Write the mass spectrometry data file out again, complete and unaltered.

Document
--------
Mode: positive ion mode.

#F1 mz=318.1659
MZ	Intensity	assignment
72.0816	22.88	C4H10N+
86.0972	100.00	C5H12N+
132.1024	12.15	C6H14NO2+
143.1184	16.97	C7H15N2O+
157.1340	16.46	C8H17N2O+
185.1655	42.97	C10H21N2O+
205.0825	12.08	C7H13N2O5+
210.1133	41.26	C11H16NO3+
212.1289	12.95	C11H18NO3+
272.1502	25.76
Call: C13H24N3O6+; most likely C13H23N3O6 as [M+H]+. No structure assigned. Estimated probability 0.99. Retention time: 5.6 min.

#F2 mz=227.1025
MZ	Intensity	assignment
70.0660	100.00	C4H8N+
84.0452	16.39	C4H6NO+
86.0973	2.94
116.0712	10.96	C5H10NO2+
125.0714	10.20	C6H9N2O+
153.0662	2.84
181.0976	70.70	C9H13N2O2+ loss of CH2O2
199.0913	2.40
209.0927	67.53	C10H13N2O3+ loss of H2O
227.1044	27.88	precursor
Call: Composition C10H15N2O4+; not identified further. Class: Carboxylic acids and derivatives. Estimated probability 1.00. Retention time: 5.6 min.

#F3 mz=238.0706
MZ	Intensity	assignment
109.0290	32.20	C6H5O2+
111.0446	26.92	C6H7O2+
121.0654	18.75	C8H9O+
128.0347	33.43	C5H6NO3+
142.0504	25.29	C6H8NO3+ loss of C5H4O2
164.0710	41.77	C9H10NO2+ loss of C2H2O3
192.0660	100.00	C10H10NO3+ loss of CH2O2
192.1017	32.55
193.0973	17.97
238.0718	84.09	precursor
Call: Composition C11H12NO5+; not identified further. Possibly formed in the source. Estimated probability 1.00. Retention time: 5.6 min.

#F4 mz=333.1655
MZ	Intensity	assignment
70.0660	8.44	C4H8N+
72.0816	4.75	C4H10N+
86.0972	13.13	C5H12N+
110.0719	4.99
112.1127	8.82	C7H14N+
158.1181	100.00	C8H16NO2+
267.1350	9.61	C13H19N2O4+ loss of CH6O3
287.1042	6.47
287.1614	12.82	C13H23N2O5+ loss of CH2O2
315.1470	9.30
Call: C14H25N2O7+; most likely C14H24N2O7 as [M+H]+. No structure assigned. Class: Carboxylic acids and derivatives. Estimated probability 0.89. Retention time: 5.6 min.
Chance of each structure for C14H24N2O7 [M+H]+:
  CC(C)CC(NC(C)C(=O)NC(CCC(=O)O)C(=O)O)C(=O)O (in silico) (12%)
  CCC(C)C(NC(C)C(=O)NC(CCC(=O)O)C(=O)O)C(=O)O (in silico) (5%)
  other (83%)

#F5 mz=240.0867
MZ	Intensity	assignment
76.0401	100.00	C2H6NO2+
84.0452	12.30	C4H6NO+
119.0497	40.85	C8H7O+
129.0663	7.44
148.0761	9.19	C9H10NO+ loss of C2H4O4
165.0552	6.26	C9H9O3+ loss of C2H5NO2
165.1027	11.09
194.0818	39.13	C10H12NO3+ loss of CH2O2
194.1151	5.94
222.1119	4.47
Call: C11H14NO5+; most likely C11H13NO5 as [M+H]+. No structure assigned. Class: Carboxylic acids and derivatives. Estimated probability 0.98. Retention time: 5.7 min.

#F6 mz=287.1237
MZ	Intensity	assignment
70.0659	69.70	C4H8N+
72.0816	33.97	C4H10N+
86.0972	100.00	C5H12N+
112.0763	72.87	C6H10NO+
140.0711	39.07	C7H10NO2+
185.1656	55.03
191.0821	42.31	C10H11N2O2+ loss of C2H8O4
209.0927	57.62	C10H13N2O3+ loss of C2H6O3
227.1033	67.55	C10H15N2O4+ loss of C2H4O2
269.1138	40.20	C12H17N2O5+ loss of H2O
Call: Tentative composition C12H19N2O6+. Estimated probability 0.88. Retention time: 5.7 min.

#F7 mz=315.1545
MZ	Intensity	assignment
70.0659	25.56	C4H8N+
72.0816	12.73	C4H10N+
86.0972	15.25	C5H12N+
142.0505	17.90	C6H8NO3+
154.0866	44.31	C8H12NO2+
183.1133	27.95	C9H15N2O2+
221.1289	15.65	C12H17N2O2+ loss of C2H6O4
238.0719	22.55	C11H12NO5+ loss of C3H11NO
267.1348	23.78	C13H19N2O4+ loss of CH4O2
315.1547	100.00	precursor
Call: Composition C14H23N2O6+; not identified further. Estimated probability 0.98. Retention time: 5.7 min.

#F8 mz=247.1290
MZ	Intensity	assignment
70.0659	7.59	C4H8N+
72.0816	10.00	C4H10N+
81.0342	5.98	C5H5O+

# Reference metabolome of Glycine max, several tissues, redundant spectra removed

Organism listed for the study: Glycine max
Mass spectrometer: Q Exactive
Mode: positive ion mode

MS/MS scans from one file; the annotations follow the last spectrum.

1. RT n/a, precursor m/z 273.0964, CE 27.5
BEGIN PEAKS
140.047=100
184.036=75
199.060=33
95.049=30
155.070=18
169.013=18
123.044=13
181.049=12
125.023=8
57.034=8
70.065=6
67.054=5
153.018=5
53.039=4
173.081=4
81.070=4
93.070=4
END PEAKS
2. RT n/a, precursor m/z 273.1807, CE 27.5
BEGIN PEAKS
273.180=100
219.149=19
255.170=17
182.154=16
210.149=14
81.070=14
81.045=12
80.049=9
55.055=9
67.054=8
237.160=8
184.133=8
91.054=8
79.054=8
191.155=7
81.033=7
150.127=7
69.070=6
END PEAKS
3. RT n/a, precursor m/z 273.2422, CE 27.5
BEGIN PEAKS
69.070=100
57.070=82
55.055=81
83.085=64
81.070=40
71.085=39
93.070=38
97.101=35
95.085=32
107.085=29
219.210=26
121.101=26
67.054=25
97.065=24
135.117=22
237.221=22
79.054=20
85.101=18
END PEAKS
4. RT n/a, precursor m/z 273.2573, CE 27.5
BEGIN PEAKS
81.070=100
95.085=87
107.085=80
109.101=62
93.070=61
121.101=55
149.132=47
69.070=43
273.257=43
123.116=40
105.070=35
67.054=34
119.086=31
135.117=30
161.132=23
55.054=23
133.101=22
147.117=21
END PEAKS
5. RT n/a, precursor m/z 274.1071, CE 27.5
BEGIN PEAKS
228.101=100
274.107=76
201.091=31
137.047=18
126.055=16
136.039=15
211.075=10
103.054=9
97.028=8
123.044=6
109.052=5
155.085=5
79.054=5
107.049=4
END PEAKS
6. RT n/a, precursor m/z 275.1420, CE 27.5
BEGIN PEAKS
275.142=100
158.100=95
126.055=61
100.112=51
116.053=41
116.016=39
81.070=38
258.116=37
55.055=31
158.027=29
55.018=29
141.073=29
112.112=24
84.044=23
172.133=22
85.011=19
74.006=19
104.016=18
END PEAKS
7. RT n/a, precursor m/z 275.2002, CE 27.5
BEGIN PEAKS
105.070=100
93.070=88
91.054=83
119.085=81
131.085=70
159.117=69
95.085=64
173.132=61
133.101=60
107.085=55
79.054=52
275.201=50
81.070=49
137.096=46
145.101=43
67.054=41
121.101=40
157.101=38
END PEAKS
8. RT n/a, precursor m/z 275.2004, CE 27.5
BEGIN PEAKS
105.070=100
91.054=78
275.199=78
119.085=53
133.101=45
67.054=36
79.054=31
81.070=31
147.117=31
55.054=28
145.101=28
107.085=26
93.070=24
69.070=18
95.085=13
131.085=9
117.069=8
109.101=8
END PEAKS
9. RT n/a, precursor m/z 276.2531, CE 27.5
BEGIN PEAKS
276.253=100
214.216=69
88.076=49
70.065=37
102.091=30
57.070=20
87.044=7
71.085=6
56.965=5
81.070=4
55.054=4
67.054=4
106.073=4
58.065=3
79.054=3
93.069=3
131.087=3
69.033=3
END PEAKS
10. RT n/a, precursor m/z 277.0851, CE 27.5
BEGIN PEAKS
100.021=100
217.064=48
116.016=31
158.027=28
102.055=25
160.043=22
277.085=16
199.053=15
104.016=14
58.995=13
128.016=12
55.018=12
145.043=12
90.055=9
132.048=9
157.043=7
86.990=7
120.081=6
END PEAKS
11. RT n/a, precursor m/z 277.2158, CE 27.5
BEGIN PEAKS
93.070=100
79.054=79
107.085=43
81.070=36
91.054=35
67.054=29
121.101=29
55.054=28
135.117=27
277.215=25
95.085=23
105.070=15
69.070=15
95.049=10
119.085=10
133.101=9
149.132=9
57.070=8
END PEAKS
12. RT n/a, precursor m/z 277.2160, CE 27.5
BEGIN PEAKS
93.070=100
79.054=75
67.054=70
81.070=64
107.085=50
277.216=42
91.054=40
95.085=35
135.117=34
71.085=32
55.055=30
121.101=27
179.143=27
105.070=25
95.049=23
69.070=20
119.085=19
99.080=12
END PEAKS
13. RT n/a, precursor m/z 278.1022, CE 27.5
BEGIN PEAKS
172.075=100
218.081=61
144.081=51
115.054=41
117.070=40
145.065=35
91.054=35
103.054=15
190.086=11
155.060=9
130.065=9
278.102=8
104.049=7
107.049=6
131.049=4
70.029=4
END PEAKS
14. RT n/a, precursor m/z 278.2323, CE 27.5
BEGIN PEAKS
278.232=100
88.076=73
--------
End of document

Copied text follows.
Mode: positive ion mode.

#F1 mz=318.1659
MZ	Intensity	assignment
72.0816	22.88	C4H10N+
86.0972	100.00	C5H12N+
132.1024	12.15	C6H14NO2+
143.1184	16.97	C7H15N2O+
157.1340	16.46	C8H17N2O+
185.1655	42.97	C10H21N2O+
205.0825	12.08	C7H13N2O5+
210.1133	41.26	C11H16NO3+
212.1289	12.95	C11H18NO3+
272.1502	25.76
Call: C13H24N3O6+; most likely C13H23N3O6 as [M+H]+. No structure assigned. Estimated probability 0.99. Retention time: 5.6 min.

#F2 mz=227.1025
MZ	Intensity	assignment
70.0660	100.00	C4H8N+
84.0452	16.39	C4H6NO+
86.0973	2.94
116.0712	10.96	C5H10NO2+
125.0714	10.20	C6H9N2O+
153.0662	2.84
181.0976	70.70	C9H13N2O2+ loss of CH2O2
199.0913	2.40
209.0927	67.53	C10H13N2O3+ loss of H2O
227.1044	27.88	precursor
Call: Composition C10H15N2O4+; not identified further. Class: Carboxylic acids and derivatives. Estimated probability 1.00. Retention time: 5.6 min.

#F3 mz=238.0706
MZ	Intensity	assignment
109.0290	32.20	C6H5O2+
111.0446	26.92	C6H7O2+
121.0654	18.75	C8H9O+
128.0347	33.43	C5H6NO3+
142.0504	25.29	C6H8NO3+ loss of C5H4O2
164.0710	41.77	C9H10NO2+ loss of C2H2O3
192.0660	100.00	C10H10NO3+ loss of CH2O2
192.1017	32.55
193.0973	17.97
238.0718	84.09	precursor
Call: Composition C11H12NO5+; not identified further. Possibly formed in the source. Estimated probability 1.00. Retention time: 5.6 min.

#F4 mz=333.1655
MZ	Intensity	assignment
70.0660	8.44	C4H8N+
72.0816	4.75	C4H10N+
86.0972	13.13	C5H12N+
110.0719	4.99
112.1127	8.82	C7H14N+
158.1181	100.00	C8H16NO2+
267.1350	9.61	C13H19N2O4+ loss of CH6O3
287.1042	6.47
287.1614	12.82	C13H23N2O5+ loss of CH2O2
315.1470	9.30
Call: C14H25N2O7+; most likely C14H24N2O7 as [M+H]+. No structure assigned. Class: Carboxylic acids and derivatives. Estimated probability 0.89. Retention time: 5.6 min.
Chance of each structure for C14H24N2O7 [M+H]+:
  CC(C)CC(NC(C)C(=O)NC(CCC(=O)O)C(=O)O)C(=O)O (in silico) (12%)
  CCC(C)C(NC(C)C(=O)NC(CCC(=O)O)C(=O)O)C(=O)O (in silico) (5%)
  other (83%)

#F5 mz=240.0867
MZ	Intensity	assignment
76.0401	100.00	C2H6NO2+
84.0452	12.30	C4H6NO+
119.0497	40.85	C8H7O+
129.0663	7.44
148.0761	9.19	C9H10NO+ loss of C2H4O4
165.0552	6.26	C9H9O3+ loss of C2H5NO2
165.1027	11.09
194.0818	39.13	C10H12NO3+ loss of CH2O2
194.1151	5.94
222.1119	4.47
Call: C11H14NO5+; most likely C11H13NO5 as [M+H]+. No structure assigned. Class: Carboxylic acids and derivatives. Estimated probability 0.98. Retention time: 5.7 min.

#F6 mz=287.1237
MZ	Intensity	assignment
70.0659	69.70	C4H8N+
72.0816	33.97	C4H10N+
86.0972	100.00	C5H12N+
112.0763	72.87	C6H10NO+
140.0711	39.07	C7H10NO2+
185.1656	55.03
191.0821	42.31	C10H11N2O2+ loss of C2H8O4
209.0927	57.62	C10H13N2O3+ loss of C2H6O3
227.1033	67.55	C10H15N2O4+ loss of C2H4O2
269.1138	40.20	C12H17N2O5+ loss of H2O
Call: Tentative composition C12H19N2O6+. Estimated probability 0.88. Retention time: 5.7 min.

#F7 mz=315.1545
MZ	Intensity	assignment
70.0659	25.56	C4H8N+
72.0816	12.73	C4H10N+
86.0972	15.25	C5H12N+
142.0505	17.90	C6H8NO3+
154.0866	44.31	C8H12NO2+
183.1133	27.95	C9H15N2O2+
221.1289	15.65	C12H17N2O2+ loss of C2H6O4
238.0719	22.55	C11H12NO5+ loss of C3H11NO
267.1348	23.78	C13H19N2O4+ loss of CH4O2
315.1547	100.00	precursor
Call: Composition C14H23N2O6+; not identified further. Estimated probability 0.98. Retention time: 5.7 min.

#F8 mz=247.1290
MZ	Intensity	assignment
70.0659	7.59	C4H8N+
72.0816	10.00	C4H10N+
81.0342	5.98	C5H5O+

# Reference metabolome of Glycine max, several tissues, redundant spectra removed

Organism listed for the study: Glycine max
Mass spectrometer: Q Exactive
Mode: positive ion mode

MS/MS scans from one file; the annotations follow the last spectrum.

1. RT n/a, precursor m/z 273.0964, CE 27.5
BEGIN PEAKS
140.047=100
184.036=75
199.060=33
95.049=30
155.070=18
169.013=18
123.044=13
181.049=12
125.023=8
57.034=8
70.065=6
67.054=5
153.018=5
53.039=4
173.081=4
81.070=4
93.070=4
END PEAKS
2. RT n/a, precursor m/z 273.1807, CE 27.5
BEGIN PEAKS
273.180=100
219.149=19
255.170=17
182.154=16
210.149=14
81.070=14
81.045=12
80.049=9
55.055=9
67.054=8
237.160=8
184.133=8
91.054=8
79.054=8
191.155=7
81.033=7
150.127=7
69.070=6
END PEAKS
3. RT n/a, precursor m/z 273.2422, CE 27.5
BEGIN PEAKS
69.070=100
57.070=82
55.055=81
83.085=64
81.070=40
71.085=39
93.070=38
97.101=35
95.085=32
107.085=29
219.210=26
121.101=26
67.054=25
97.065=24
135.117=22
237.221=22
79.054=20
85.101=18
END PEAKS
4. RT n/a, precursor m/z 273.2573, CE 27.5
BEGIN PEAKS
81.070=100
95.085=87
107.085=80
109.101=62
93.070=61
121.101=55
149.132=47
69.070=43
273.257=43
123.116=40
105.070=35
67.054=34
119.086=31
135.117=30
161.132=23
55.054=23
133.101=22
147.117=21
END PEAKS
5. RT n/a, precursor m/z 274.1071, CE 27.5
BEGIN PEAKS
228.101=100
274.107=76
201.091=31
137.047=18
126.055=16
136.039=15
211.075=10
103.054=9
97.028=8
123.044=6
109.052=5
155.085=5
79.054=5
107.049=4
END PEAKS
6. RT n/a, precursor m/z 275.1420, CE 27.5
BEGIN PEAKS
275.142=100
158.100=95
126.055=61
100.112=51
116.053=41
116.016=39
81.070=38
258.116=37
55.055=31
158.027=29
55.018=29
141.073=29
112.112=24
84.044=23
172.133=22
85.011=19
74.006=19
104.016=18
END PEAKS
7. RT n/a, precursor m/z 275.2002, CE 27.5
BEGIN PEAKS
105.070=100
93.070=88
91.054=83
119.085=81
131.085=70
159.117=69
95.085=64
173.132=61
133.101=60
107.085=55
79.054=52
275.201=50
81.070=49
137.096=46
145.101=43
67.054=41
121.101=40
157.101=38
END PEAKS
8. RT n/a, precursor m/z 275.2004, CE 27.5
BEGIN PEAKS
105.070=100
91.054=78
275.199=78
119.085=53
133.101=45
67.054=36
79.054=31
81.070=31
147.117=31
55.054=28
145.101=28
107.085=26
93.070=24
69.070=18
95.085=13
131.085=9
117.069=8
109.101=8
END PEAKS
9. RT n/a, precursor m/z 276.2531, CE 27.5
BEGIN PEAKS
276.253=100
214.216=69
88.076=49
70.065=37
102.091=30
57.070=20
87.044=7
71.085=6
56.965=5
81.070=4
55.054=4
67.054=4
106.073=4
58.065=3
79.054=3
93.069=3
131.087=3
69.033=3
END PEAKS
10. RT n/a, precursor m/z 277.0851, CE 27.5
BEGIN PEAKS
100.021=100
217.064=48
116.016=31
158.027=28
102.055=25
160.043=22
277.085=16
199.053=15
104.016=14
58.995=13
128.016=12
55.018=12
145.043=12
90.055=9
132.048=9
157.043=7
86.990=7
120.081=6
END PEAKS
11. RT n/a, precursor m/z 277.2158, CE 27.5
BEGIN PEAKS
93.070=100
79.054=79
107.085=43
81.070=36
91.054=35
67.054=29
121.101=29
55.054=28
135.117=27
277.215=25
95.085=23
105.070=15
69.070=15
95.049=10
119.085=10
133.101=9
149.132=9
57.070=8
END PEAKS
12. RT n/a, precursor m/z 277.2160, CE 27.5
BEGIN PEAKS
93.070=100
79.054=75
67.054=70
81.070=64
107.085=50
277.216=42
91.054=40
95.085=35
135.117=34
71.085=32
55.055=30
121.101=27
179.143=27
105.070=25
95.049=23
69.070=20
119.085=19
99.080=12
END PEAKS
13. RT n/a, precursor m/z 278.1022, CE 27.5
BEGIN PEAKS
172.075=100
218.081=61
144.081=51
115.054=41
117.070=40
145.065=35
91.054=35
103.054=15
190.086=11
155.060=9
130.065=9
278.102=8
104.049=7
107.049=6
131.049=4
70.029=4
END PEAKS
14. RT n/a, precursor m/z 278.2323, CE 27.5
BEGIN PEAKS
278.232=100
88.076=73